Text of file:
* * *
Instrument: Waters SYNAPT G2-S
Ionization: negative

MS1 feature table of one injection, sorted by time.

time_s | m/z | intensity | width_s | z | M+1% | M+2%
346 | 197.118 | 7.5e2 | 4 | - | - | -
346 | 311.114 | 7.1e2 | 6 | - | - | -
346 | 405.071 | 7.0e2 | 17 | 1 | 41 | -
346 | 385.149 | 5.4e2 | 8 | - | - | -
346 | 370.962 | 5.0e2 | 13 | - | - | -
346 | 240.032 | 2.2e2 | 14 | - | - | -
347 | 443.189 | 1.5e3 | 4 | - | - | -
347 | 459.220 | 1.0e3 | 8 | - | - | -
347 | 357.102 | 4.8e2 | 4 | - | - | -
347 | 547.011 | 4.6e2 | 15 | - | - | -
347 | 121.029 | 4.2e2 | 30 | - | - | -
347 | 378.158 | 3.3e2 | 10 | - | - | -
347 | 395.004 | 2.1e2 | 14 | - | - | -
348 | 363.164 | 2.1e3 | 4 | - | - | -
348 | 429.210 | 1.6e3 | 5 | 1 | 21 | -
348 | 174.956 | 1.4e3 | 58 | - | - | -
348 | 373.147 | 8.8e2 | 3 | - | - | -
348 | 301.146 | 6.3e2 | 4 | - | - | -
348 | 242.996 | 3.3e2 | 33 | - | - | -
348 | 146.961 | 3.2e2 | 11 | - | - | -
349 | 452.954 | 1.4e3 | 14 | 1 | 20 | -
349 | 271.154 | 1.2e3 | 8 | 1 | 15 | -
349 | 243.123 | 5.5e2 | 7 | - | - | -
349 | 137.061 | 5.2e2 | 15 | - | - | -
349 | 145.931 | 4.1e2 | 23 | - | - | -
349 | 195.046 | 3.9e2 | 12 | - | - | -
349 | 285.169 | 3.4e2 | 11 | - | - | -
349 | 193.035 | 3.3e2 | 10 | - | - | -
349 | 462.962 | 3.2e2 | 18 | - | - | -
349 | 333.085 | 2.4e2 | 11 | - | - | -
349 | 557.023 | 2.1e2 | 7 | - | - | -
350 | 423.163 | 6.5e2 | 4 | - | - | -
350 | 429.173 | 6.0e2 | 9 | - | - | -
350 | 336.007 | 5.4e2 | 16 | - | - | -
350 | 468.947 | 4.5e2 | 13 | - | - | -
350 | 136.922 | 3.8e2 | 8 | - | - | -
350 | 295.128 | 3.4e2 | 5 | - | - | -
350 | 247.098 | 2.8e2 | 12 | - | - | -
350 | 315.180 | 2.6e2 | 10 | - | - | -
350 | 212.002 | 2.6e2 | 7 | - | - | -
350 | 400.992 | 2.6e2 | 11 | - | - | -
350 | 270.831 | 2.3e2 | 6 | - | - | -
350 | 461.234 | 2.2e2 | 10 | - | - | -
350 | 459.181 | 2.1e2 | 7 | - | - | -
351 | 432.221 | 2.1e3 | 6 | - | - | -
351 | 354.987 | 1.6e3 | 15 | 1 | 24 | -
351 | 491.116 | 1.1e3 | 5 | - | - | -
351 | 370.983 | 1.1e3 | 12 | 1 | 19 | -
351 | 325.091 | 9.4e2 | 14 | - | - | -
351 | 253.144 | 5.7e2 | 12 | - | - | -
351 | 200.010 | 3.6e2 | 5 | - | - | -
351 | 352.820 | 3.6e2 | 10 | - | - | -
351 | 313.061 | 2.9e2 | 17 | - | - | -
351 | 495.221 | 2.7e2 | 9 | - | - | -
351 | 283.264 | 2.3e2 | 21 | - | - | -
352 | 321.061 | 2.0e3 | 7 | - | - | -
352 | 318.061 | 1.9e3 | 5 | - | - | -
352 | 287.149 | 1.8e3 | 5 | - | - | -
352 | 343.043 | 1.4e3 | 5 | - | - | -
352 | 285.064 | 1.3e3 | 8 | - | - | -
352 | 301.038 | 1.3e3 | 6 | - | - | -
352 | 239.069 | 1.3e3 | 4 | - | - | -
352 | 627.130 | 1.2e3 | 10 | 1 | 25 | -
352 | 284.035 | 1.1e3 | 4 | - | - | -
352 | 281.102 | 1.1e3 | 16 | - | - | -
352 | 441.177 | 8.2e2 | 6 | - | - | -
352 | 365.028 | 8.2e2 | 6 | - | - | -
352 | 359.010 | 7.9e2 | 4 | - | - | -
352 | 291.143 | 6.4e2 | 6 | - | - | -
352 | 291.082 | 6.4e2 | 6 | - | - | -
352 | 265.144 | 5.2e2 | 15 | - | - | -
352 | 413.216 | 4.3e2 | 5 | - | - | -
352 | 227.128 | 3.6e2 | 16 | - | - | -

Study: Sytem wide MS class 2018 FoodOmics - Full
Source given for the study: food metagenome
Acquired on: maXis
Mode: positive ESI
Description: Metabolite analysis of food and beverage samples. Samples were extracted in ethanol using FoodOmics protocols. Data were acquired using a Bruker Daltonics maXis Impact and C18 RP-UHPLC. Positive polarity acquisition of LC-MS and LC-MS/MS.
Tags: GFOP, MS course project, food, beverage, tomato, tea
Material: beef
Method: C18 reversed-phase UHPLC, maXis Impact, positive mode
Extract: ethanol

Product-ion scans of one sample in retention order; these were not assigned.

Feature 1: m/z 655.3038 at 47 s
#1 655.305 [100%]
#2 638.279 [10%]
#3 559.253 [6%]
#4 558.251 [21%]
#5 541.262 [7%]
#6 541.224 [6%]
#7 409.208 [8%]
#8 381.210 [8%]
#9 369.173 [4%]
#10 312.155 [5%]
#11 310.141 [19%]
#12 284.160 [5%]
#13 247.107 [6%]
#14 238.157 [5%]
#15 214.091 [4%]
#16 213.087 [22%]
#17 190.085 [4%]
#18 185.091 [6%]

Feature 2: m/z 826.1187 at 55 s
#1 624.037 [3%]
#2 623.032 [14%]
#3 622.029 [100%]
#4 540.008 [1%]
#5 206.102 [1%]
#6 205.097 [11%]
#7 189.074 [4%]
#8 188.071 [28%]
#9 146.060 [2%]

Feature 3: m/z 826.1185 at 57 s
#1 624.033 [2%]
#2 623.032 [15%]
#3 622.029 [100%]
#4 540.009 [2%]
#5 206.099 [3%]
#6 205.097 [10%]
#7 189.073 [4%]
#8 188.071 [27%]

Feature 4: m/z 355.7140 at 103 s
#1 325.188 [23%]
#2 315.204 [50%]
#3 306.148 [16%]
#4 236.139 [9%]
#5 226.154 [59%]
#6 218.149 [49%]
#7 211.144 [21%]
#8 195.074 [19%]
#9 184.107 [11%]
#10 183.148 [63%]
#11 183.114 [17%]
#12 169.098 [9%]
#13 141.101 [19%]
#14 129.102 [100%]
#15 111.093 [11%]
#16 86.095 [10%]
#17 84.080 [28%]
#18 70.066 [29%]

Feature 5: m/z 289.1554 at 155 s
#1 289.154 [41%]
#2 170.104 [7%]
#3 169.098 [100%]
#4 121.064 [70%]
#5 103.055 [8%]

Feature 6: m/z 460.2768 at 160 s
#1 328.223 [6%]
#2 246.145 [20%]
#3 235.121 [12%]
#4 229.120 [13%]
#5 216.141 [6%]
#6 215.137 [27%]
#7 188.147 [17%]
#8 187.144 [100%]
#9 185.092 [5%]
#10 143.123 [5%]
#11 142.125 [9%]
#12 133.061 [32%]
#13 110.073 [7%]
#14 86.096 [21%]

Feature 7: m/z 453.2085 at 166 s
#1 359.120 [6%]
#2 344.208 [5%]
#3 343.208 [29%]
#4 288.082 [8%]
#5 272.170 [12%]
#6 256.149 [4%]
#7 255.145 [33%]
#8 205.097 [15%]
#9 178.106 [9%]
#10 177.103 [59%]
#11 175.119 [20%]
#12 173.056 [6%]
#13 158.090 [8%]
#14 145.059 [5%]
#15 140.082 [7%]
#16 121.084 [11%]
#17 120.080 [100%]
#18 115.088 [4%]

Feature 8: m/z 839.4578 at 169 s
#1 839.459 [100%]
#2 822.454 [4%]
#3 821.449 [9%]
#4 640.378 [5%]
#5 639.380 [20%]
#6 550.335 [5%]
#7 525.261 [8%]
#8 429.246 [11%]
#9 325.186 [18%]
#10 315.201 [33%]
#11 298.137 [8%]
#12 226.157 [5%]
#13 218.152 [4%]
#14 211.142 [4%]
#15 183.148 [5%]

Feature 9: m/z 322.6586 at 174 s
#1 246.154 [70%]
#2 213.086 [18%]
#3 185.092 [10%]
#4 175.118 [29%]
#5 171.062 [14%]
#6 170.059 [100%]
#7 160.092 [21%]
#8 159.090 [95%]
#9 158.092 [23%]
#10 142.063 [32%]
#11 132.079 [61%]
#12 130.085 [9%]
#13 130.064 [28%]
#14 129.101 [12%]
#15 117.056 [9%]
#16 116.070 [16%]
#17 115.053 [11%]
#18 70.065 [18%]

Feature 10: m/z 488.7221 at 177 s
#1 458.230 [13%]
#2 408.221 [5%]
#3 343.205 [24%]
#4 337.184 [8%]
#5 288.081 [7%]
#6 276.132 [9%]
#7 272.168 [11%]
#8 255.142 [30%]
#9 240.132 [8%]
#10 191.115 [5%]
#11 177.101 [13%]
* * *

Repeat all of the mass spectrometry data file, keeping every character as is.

Instrument: Waters SYNAPT G2-S
Ionization: negative

MS1 feature table of one injection, sorted by time.

time_s | m/z | intensity | width_s | z | M+1% | M+2%
346 | 197.118 | 7.5e2 | 4 | - | - | -
346 | 311.114 | 7.1e2 | 6 | - | - | -
346 | 405.071 | 7.0e2 | 17 | 1 | 41 | -
346 | 385.149 | 5.4e2 | 8 | - | - | -
346 | 370.962 | 5.0e2 | 13 | - | - | -
346 | 240.032 | 2.2e2 | 14 | - | - | -
347 | 443.189 | 1.5e3 | 4 | - | - | -
347 | 459.220 | 1.0e3 | 8 | - | - | -
347 | 357.102 | 4.8e2 | 4 | - | - | -
347 | 547.011 | 4.6e2 | 15 | - | - | -
347 | 121.029 | 4.2e2 | 30 | - | - | -
347 | 378.158 | 3.3e2 | 10 | - | - | -
347 | 395.004 | 2.1e2 | 14 | - | - | -
348 | 363.164 | 2.1e3 | 4 | - | - | -
348 | 429.210 | 1.6e3 | 5 | 1 | 21 | -
348 | 174.956 | 1.4e3 | 58 | - | - | -
348 | 373.147 | 8.8e2 | 3 | - | - | -
348 | 301.146 | 6.3e2 | 4 | - | - | -
348 | 242.996 | 3.3e2 | 33 | - | - | -
348 | 146.961 | 3.2e2 | 11 | - | - | -
349 | 452.954 | 1.4e3 | 14 | 1 | 20 | -
349 | 271.154 | 1.2e3 | 8 | 1 | 15 | -
349 | 243.123 | 5.5e2 | 7 | - | - | -
349 | 137.061 | 5.2e2 | 15 | - | - | -
349 | 145.931 | 4.1e2 | 23 | - | - | -
349 | 195.046 | 3.9e2 | 12 | - | - | -
349 | 285.169 | 3.4e2 | 11 | - | - | -
349 | 193.035 | 3.3e2 | 10 | - | - | -
349 | 462.962 | 3.2e2 | 18 | - | - | -
349 | 333.085 | 2.4e2 | 11 | - | - | -
349 | 557.023 | 2.1e2 | 7 | - | - | -
350 | 423.163 | 6.5e2 | 4 | - | - | -
350 | 429.173 | 6.0e2 | 9 | - | - | -
350 | 336.007 | 5.4e2 | 16 | - | - | -
350 | 468.947 | 4.5e2 | 13 | - | - | -
350 | 136.922 | 3.8e2 | 8 | - | - | -
350 | 295.128 | 3.4e2 | 5 | - | - | -
350 | 247.098 | 2.8e2 | 12 | - | - | -
350 | 315.180 | 2.6e2 | 10 | - | - | -
350 | 212.002 | 2.6e2 | 7 | - | - | -
350 | 400.992 | 2.6e2 | 11 | - | - | -
350 | 270.831 | 2.3e2 | 6 | - | - | -
350 | 461.234 | 2.2e2 | 10 | - | - | -
350 | 459.181 | 2.1e2 | 7 | - | - | -
351 | 432.221 | 2.1e3 | 6 | - | - | -
351 | 354.987 | 1.6e3 | 15 | 1 | 24 | -
351 | 491.116 | 1.1e3 | 5 | - | - | -
351 | 370.983 | 1.1e3 | 12 | 1 | 19 | -
351 | 325.091 | 9.4e2 | 14 | - | - | -
351 | 253.144 | 5.7e2 | 12 | - | - | -
351 | 200.010 | 3.6e2 | 5 | - | - | -
351 | 352.820 | 3.6e2 | 10 | - | - | -
351 | 313.061 | 2.9e2 | 17 | - | - | -
351 | 495.221 | 2.7e2 | 9 | - | - | -
351 | 283.264 | 2.3e2 | 21 | - | - | -
352 | 321.061 | 2.0e3 | 7 | - | - | -
352 | 318.061 | 1.9e3 | 5 | - | - | -
352 | 287.149 | 1.8e3 | 5 | - | - | -
352 | 343.043 | 1.4e3 | 5 | - | - | -
352 | 285.064 | 1.3e3 | 8 | - | - | -
352 | 301.038 | 1.3e3 | 6 | - | - | -
352 | 239.069 | 1.3e3 | 4 | - | - | -
352 | 627.130 | 1.2e3 | 10 | 1 | 25 | -
352 | 284.035 | 1.1e3 | 4 | - | - | -
352 | 281.102 | 1.1e3 | 16 | - | - | -
352 | 441.177 | 8.2e2 | 6 | - | - | -
352 | 365.028 | 8.2e2 | 6 | - | - | -
352 | 359.010 | 7.9e2 | 4 | - | - | -
352 | 291.143 | 6.4e2 | 6 | - | - | -
352 | 291.082 | 6.4e2 | 6 | - | - | -
352 | 265.144 | 5.2e2 | 15 | - | - | -
352 | 413.216 | 4.3e2 | 5 | - | - | -
352 | 227.128 | 3.6e2 | 16 | - | - | -

Study: Sytem wide MS class 2018 FoodOmics - Full
Source given for the study: food metagenome
Acquired on: maXis
Mode: positive ESI
Description: Metabolite analysis of food and beverage samples. Samples were extracted in ethanol using FoodOmics protocols. Data were acquired using a Bruker Daltonics maXis Impact and C18 RP-UHPLC. Positive polarity acquisition of LC-MS and LC-MS/MS.
Tags: GFOP, MS course project, food, beverage, tomato, tea
Material: beef
Method: C18 reversed-phase UHPLC, maXis Impact, positive mode
Extract: ethanol

Product-ion scans of one sample in retention order; these were not assigned.

Feature 1: m/z 655.3038 at 47 s
#1 655.305 [100%]
#2 638.279 [10%]
#3 559.253 [6%]
#4 558.251 [21%]
#5 541.262 [7%]
#6 541.224 [6%]
#7 409.208 [8%]
#8 381.210 [8%]
#9 369.173 [4%]
#10 312.155 [5%]
#11 310.141 [19%]
#12 284.160 [5%]
#13 247.107 [6%]
#14 238.157 [5%]
#15 214.091 [4%]
#16 213.087 [22%]
#17 190.085 [4%]
#18 185.091 [6%]

Feature 2: m/z 826.1187 at 55 s
#1 624.037 [3%]
#2 623.032 [14%]
#3 622.029 [100%]
#4 540.008 [1%]
#5 206.102 [1%]
#6 205.097 [11%]
#7 189.074 [4%]
#8 188.071 [28%]
#9 146.060 [2%]

Feature 3: m/z 826.1185 at 57 s
#1 624.033 [2%]
#2 623.032 [15%]
#3 622.029 [100%]
#4 540.009 [2%]
#5 206.099 [3%]
#6 205.097 [10%]
#7 189.073 [4%]
#8 188.071 [27%]

Feature 4: m/z 355.7140 at 103 s
#1 325.188 [23%]
#2 315.204 [50%]
#3 306.148 [16%]
#4 236.139 [9%]
#5 226.154 [59%]
#6 218.149 [49%]
#7 211.144 [21%]
#8 195.074 [19%]
#9 184.107 [11%]
#10 183.148 [63%]
#11 183.114 [17%]
#12 169.098 [9%]
#13 141.101 [19%]
#14 129.102 [100%]
#15 111.093 [11%]
#16 86.095 [10%]
#17 84.080 [28%]
#18 70.066 [29%]

Feature 5: m/z 289.1554 at 155 s
#1 289.154 [41%]
#2 170.104 [7%]
#3 169.098 [100%]
#4 121.064 [70%]
#5 103.055 [8%]

Feature 6: m/z 460.2768 at 160 s
#1 328.223 [6%]
#2 246.145 [20%]
#3 235.121 [12%]
#4 229.120 [13%]
#5 216.141 [6%]
#6 215.137 [27%]
#7 188.147 [17%]
#8 187.144 [100%]
#9 185.092 [5%]
#10 143.123 [5%]
#11 142.125 [9%]
#12 133.061 [32%]
#13 110.073 [7%]
#14 86.096 [21%]

Feature 7: m/z 453.2085 at 166 s
#1 359.120 [6%]
#2 344.208 [5%]
#3 343.208 [29%]
#4 288.082 [8%]
#5 272.170 [12%]
#6 256.149 [4%]
#7 255.145 [33%]
#8 205.097 [15%]
#9 178.106 [9%]
#10 177.103 [59%]
#11 175.119 [20%]
#12 173.056 [6%]
#13 158.090 [8%]
#14 145.059 [5%]
#15 140.082 [7%]
#16 121.084 [11%]
#17 120.080 [100%]
#18 115.088 [4%]

Feature 8: m/z 839.4578 at 169 s
#1 839.459 [100%]
#2 822.454 [4%]
#3 821.449 [9%]
#4 640.378 [5%]
#5 639.380 [20%]
#6 550.335 [5%]
#7 525.261 [8%]
#8 429.246 [11%]
#9 325.186 [18%]
#10 315.201 [33%]
#11 298.137 [8%]
#12 226.157 [5%]
#13 218.152 [4%]
#14 211.142 [4%]
#15 183.148 [5%]

Feature 9: m/z 322.6586 at 174 s
#1 246.154 [70%]
#2 213.086 [18%]
#3 185.092 [10%]
#4 175.118 [29%]
#5 171.062 [14%]
#6 170.059 [100%]
#7 160.092 [21%]
#8 159.090 [95%]
#9 158.092 [23%]
#10 142.063 [32%]
#11 132.079 [61%]
#12 130.085 [9%]
#13 130.064 [28%]
#14 129.101 [12%]
#15 117.056 [9%]
#16 116.070 [16%]
#17 115.053 [11%]
#18 70.065 [18%]

Feature 10: m/z 488.7221 at 177 s
#1 458.230 [13%]
#2 408.221 [5%]
#3 343.205 [24%]
#4 337.184 [8%]
#5 288.081 [7%]
#6 276.132 [9%]
#7 272.168 [11%]
#8 255.142 [30%]
#9 240.132 [8%]
#10 191.115 [5%]
#11 177.101 [13%]